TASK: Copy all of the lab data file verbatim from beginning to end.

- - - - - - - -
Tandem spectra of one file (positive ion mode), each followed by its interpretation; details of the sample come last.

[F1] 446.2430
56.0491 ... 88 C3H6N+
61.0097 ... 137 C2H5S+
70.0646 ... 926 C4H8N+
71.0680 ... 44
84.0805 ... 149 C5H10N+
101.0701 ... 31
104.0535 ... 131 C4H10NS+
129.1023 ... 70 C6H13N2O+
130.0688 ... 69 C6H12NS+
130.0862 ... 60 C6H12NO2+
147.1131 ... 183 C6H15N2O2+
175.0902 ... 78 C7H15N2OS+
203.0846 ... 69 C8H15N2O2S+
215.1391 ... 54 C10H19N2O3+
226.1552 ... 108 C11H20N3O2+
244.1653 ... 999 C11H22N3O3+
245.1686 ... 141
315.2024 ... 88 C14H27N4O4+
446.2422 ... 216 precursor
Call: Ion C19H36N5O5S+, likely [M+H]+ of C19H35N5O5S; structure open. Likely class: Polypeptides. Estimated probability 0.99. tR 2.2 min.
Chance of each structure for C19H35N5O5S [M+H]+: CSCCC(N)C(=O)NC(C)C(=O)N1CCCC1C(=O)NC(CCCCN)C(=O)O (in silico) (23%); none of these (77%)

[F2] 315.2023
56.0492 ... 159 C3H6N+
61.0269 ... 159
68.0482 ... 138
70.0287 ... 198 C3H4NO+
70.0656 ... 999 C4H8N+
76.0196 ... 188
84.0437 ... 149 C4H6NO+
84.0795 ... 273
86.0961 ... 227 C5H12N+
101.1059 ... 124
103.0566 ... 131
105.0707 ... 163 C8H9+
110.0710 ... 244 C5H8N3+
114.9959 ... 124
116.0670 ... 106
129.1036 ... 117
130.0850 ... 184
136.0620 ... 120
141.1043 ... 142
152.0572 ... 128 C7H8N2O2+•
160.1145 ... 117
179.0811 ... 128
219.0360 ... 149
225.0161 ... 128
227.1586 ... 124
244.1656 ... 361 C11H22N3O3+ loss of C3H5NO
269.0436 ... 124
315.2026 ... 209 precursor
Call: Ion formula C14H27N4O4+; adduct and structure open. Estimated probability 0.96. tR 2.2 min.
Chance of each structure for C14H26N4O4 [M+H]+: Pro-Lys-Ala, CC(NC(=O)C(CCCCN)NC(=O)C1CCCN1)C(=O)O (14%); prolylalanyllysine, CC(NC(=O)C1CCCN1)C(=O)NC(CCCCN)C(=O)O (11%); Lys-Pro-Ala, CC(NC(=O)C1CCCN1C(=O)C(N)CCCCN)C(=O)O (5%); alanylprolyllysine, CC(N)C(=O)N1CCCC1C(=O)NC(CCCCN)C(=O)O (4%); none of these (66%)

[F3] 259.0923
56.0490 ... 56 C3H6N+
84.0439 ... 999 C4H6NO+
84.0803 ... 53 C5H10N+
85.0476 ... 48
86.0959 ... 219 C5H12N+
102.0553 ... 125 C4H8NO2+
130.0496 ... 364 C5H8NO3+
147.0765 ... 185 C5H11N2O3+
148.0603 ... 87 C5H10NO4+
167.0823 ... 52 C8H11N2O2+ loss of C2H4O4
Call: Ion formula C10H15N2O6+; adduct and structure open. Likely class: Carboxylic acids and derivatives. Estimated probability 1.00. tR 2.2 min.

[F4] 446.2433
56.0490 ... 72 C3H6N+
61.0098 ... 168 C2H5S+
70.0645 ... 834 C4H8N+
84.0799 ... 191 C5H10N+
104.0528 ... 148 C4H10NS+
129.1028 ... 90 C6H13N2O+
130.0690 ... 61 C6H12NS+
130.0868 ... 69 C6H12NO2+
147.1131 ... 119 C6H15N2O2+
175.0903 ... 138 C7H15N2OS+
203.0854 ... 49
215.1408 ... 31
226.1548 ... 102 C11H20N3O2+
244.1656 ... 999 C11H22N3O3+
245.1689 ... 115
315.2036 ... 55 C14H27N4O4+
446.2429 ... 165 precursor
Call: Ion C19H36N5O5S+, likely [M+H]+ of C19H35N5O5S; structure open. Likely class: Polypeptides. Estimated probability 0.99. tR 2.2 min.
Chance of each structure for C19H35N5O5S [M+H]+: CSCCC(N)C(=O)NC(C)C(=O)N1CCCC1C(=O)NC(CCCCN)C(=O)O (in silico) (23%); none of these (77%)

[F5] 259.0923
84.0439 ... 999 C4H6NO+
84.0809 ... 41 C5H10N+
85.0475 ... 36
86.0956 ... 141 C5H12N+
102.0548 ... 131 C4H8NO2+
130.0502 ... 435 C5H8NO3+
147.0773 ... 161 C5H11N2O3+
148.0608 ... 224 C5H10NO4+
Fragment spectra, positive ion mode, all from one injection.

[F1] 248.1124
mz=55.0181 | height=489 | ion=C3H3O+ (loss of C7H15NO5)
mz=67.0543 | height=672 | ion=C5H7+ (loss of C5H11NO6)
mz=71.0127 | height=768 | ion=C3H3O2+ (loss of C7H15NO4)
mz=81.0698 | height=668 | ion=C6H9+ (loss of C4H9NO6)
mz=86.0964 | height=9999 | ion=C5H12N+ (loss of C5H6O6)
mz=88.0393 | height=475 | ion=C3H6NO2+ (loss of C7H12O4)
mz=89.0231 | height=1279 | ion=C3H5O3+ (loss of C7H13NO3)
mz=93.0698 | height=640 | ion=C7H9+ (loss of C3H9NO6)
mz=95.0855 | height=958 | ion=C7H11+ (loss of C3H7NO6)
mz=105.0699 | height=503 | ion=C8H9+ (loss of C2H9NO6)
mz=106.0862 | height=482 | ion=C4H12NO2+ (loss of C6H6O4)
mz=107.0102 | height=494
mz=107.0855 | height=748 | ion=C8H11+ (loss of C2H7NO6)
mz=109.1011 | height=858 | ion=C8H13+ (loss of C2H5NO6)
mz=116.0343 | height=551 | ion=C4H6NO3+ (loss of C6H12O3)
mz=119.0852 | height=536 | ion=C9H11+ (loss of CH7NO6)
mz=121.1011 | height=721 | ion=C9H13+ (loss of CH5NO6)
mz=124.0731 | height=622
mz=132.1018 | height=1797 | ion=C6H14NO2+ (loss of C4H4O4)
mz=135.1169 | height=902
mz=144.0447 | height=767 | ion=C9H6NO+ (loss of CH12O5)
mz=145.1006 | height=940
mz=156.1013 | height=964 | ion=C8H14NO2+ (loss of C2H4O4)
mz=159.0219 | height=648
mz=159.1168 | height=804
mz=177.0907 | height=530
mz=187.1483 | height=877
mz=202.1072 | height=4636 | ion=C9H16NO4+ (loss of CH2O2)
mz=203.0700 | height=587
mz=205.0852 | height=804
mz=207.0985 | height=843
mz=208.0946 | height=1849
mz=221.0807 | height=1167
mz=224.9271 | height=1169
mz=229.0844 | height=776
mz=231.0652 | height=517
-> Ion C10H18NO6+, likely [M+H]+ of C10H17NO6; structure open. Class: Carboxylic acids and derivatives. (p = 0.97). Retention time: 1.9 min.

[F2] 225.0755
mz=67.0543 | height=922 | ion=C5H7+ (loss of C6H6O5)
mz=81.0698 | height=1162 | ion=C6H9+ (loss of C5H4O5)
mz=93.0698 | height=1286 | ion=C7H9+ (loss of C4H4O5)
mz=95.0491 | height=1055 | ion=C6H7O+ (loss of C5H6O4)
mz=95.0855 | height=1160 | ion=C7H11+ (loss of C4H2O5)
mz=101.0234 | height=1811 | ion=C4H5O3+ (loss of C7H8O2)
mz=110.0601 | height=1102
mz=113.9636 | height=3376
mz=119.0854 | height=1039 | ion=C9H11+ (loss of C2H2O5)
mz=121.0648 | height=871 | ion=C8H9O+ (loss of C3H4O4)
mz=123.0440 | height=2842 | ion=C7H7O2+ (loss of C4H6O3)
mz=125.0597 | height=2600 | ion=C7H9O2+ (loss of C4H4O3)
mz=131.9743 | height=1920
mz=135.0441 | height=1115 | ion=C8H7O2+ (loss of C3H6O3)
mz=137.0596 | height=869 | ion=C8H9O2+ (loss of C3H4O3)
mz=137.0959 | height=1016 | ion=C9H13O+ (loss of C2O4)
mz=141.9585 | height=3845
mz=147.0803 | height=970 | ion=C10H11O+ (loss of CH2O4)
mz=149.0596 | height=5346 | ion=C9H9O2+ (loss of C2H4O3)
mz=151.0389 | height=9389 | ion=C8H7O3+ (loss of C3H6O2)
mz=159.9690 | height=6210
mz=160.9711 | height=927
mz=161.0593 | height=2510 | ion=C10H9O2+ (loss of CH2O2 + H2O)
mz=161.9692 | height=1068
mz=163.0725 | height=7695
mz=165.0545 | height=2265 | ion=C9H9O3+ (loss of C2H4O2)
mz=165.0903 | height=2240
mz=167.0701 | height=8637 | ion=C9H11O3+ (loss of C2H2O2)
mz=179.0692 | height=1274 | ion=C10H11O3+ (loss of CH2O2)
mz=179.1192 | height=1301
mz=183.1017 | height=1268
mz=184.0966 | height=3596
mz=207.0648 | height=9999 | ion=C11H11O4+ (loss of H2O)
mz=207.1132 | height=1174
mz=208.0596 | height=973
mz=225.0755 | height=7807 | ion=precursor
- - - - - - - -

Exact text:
Tandem spectra of one file (positive ion mode), each followed by its interpretation; details of the sample come last.

[F1] 446.2430
56.0491 ... 88 C3H6N+
61.0097 ... 137 C2H5S+
70.0646 ... 926 C4H8N+
71.0680 ... 44
84.0805 ... 149 C5H10N+
101.0701 ... 31
104.0535 ... 131 C4H10NS+
129.1023 ... 70 C6H13N2O+
130.0688 ... 69 C6H12NS+
130.0862 ... 60 C6H12NO2+
147.1131 ... 183 C6H15N2O2+
175.0902 ... 78 C7H15N2OS+
203.0846 ... 69 C8H15N2O2S+
215.1391 ... 54 C10H19N2O3+
226.1552 ... 108 C11H20N3O2+
244.1653 ... 999 C11H22N3O3+
245.1686 ... 141
315.2024 ... 88 C14H27N4O4+
446.2422 ... 216 precursor
Call: Ion C19H36N5O5S+, likely [M+H]+ of C19H35N5O5S; structure open. Likely class: Polypeptides. Estimated probability 0.99. tR 2.2 min.
Chance of each structure for C19H35N5O5S [M+H]+: CSCCC(N)C(=O)NC(C)C(=O)N1CCCC1C(=O)NC(CCCCN)C(=O)O (in silico) (23%); none of these (77%)

[F2] 315.2023
56.0492 ... 159 C3H6N+
61.0269 ... 159
68.0482 ... 138
70.0287 ... 198 C3H4NO+
70.0656 ... 999 C4H8N+
76.0196 ... 188
84.0437 ... 149 C4H6NO+
84.0795 ... 273
86.0961 ... 227 C5H12N+
101.1059 ... 124
103.0566 ... 131
105.0707 ... 163 C8H9+
110.0710 ... 244 C5H8N3+
114.9959 ... 124
116.0670 ... 106
129.1036 ... 117
130.0850 ... 184
136.0620 ... 120
141.1043 ... 142
152.0572 ... 128 C7H8N2O2+•
160.1145 ... 117
179.0811 ... 128
219.0360 ... 149
225.0161 ... 128
227.1586 ... 124
244.1656 ... 361 C11H22N3O3+ loss of C3H5NO
269.0436 ... 124
315.2026 ... 209 precursor
Call: Ion formula C14H27N4O4+; adduct and structure open. Estimated probability 0.96. tR 2.2 min.
Chance of each structure for C14H26N4O4 [M+H]+: Pro-Lys-Ala, CC(NC(=O)C(CCCCN)NC(=O)C1CCCN1)C(=O)O (14%); prolylalanyllysine, CC(NC(=O)C1CCCN1)C(=O)NC(CCCCN)C(=O)O (11%); Lys-Pro-Ala, CC(NC(=O)C1CCCN1C(=O)C(N)CCCCN)C(=O)O (5%); alanylprolyllysine, CC(N)C(=O)N1CCCC1C(=O)NC(CCCCN)C(=O)O (4%); none of these (66%)

[F3] 259.0923
56.0490 ... 56 C3H6N+
84.0439 ... 999 C4H6NO+
84.0803 ... 53 C5H10N+
85.0476 ... 48
86.0959 ... 219 C5H12N+
102.0553 ... 125 C4H8NO2+
130.0496 ... 364 C5H8NO3+
147.0765 ... 185 C5H11N2O3+
148.0603 ... 87 C5H10NO4+
167.0823 ... 52 C8H11N2O2+ loss of C2H4O4
Call: Ion formula C10H15N2O6+; adduct and structure open. Likely class: Carboxylic acids and derivatives. Estimated probability 1.00. tR 2.2 min.

[F4] 446.2433
56.0490 ... 72 C3H6N+
61.0098 ... 168 C2H5S+
70.0645 ... 834 C4H8N+
84.0799 ... 191 C5H10N+
104.0528 ... 148 C4H10NS+
129.1028 ... 90 C6H13N2O+
130.0690 ... 61 C6H12NS+
130.0868 ... 69 C6H12NO2+
147.1131 ... 119 C6H15N2O2+
175.0903 ... 138 C7H15N2OS+
203.0854 ... 49
215.1408 ... 31
226.1548 ... 102 C11H20N3O2+
244.1656 ... 999 C11H22N3O3+
245.1689 ... 115
315.2036 ... 55 C14H27N4O4+
446.2429 ... 165 precursor
Call: Ion C19H36N5O5S+, likely [M+H]+ of C19H35N5O5S; structure open. Likely class: Polypeptides. Estimated probability 0.99. tR 2.2 min.
Chance of each structure for C19H35N5O5S [M+H]+: CSCCC(N)C(=O)NC(C)C(=O)N1CCCC1C(=O)NC(CCCCN)C(=O)O (in silico) (23%); none of these (77%)

[F5] 259.0923
84.0439 ... 999 C4H6NO+
84.0809 ... 41 C5H10N+
85.0475 ... 36
86.0956 ... 141 C5H12N+
102.0548 ... 131 C4H8NO2+
130.0502 ... 435 C5H8NO3+
147.0773 ... 161 C5H11N2O3+
148.0608 ... 224 C5H10NO4+
Fragment spectra, positive ion mode, all from one injection.

[F1] 248.1124
mz=55.0181 | height=489 | ion=C3H3O+ (loss of C7H15NO5)
mz=67.0543 | height=672 | ion=C5H7+ (loss of C5H11NO6)
mz=71.0127 | height=768 | ion=C3H3O2+ (loss of C7H15NO4)
mz=81.0698 | height=668 | ion=C6H9+ (loss of C4H9NO6)
mz=86.0964 | height=9999 | ion=C5H12N+ (loss of C5H6O6)
mz=88.0393 | height=475 | ion=C3H6NO2+ (loss of C7H12O4)
mz=89.0231 | height=1279 | ion=C3H5O3+ (loss of C7H13NO3)
mz=93.0698 | height=640 | ion=C7H9+ (loss of C3H9NO6)
mz=95.0855 | height=958 | ion=C7H11+ (loss of C3H7NO6)
mz=105.0699 | height=503 | ion=C8H9+ (loss of C2H9NO6)
mz=106.0862 | height=482 | ion=C4H12NO2+ (loss of C6H6O4)
mz=107.0102 | height=494
mz=107.0855 | height=748 | ion=C8H11+ (loss of C2H7NO6)
mz=109.1011 | height=858 | ion=C8H13+ (loss of C2H5NO6)
mz=116.0343 | height=551 | ion=C4H6NO3+ (loss of C6H12O3)
mz=119.0852 | height=536 | ion=C9H11+ (loss of CH7NO6)
mz=121.1011 | height=721 | ion=C9H13+ (loss of CH5NO6)
mz=124.0731 | height=622
mz=132.1018 | height=1797 | ion=C6H14NO2+ (loss of C4H4O4)
mz=135.1169 | height=902
mz=144.0447 | height=767 | ion=C9H6NO+ (loss of CH12O5)
mz=145.1006 | height=940
mz=156.1013 | height=964 | ion=C8H14NO2+ (loss of C2H4O4)
mz=159.0219 | height=648
mz=159.1168 | height=804
mz=177.0907 | height=530
mz=187.1483 | height=877
mz=202.1072 | height=4636 | ion=C9H16NO4+ (loss of CH2O2)
mz=203.0700 | height=587
mz=205.0852 | height=804
mz=207.0985 | height=843
mz=208.0946 | height=1849
mz=221.0807 | height=1167
mz=224.9271 | height=1169
mz=229.0844 | height=776
mz=231.0652 | height=517
-> Ion C10H18NO6+, likely [M+H]+ of C10H17NO6; structure open. Class: Carboxylic acids and derivatives. (p = 0.97). Retention time: 1.9 min.

[F2] 225.0755
mz=67.0543 | height=922 | ion=C5H7+ (loss of C6H6O5)
mz=81.0698 | height=1162 | ion=C6H9+ (loss of C5H4O5)
mz=93.0698 | height=1286 | ion=C7H9+ (loss of C4H4O5)
mz=95.0491 | height=1055 | ion=C6H7O+ (loss of C5H6O4)
mz=95.0855 | height=1160 | ion=C7H11+ (loss of C4H2O5)
mz=101.0234 | height=1811 | ion=C4H5O3+ (loss of C7H8O2)
mz=110.0601 | height=1102
mz=113.9636 | height=3376
mz=119.0854 | height=1039 | ion=C9H11+ (loss of C2H2O5)
mz=121.0648 | height=871 | ion=C8H9O+ (loss of C3H4O4)
mz=123.0440 | height=2842 | ion=C7H7O2+ (loss of C4H6O3)
mz=125.0597 | height=2600 | ion=C7H9O2+ (loss of C4H4O3)
mz=131.9743 | height=1920
mz=135.0441 | height=1115 | ion=C8H7O2+ (loss of C3H6O3)
mz=137.0596 | height=869 | ion=C8H9O2+ (loss of C3H4O3)
mz=137.0959 | height=1016 | ion=C9H13O+ (loss of C2O4)
mz=141.9585 | height=3845
mz=147.0803 | height=970 | ion=C10H11O+ (loss of CH2O4)
mz=149.0596 | height=5346 | ion=C9H9O2+ (loss of C2H4O3)
mz=151.0389 | height=9389 | ion=C8H7O3+ (loss of C3H6O2)
mz=159.9690 | height=6210
mz=160.9711 | height=927
mz=161.0593 | height=2510 | ion=C10H9O2+ (loss of CH2O2 + H2O)
mz=161.9692 | height=1068
mz=163.0725 | height=7695
mz=165.0545 | height=2265 | ion=C9H9O3+ (loss of C2H4O2)
mz=165.0903 | height=2240
mz=167.0701 | height=8637 | ion=C9H11O3+ (loss of C2H2O2)
mz=179.0692 | height=1274 | ion=C10H11O3+ (loss of CH2O2)
mz=179.1192 | height=1301
mz=183.1017 | height=1268
mz=184.0966 | height=3596
mz=207.0648 | height=9999 | ion=C11H11O4+ (loss of H2O)
mz=207.1132 | height=1174
mz=208.0596 | height=973
mz=225.0755 | height=7807 | ion=precursor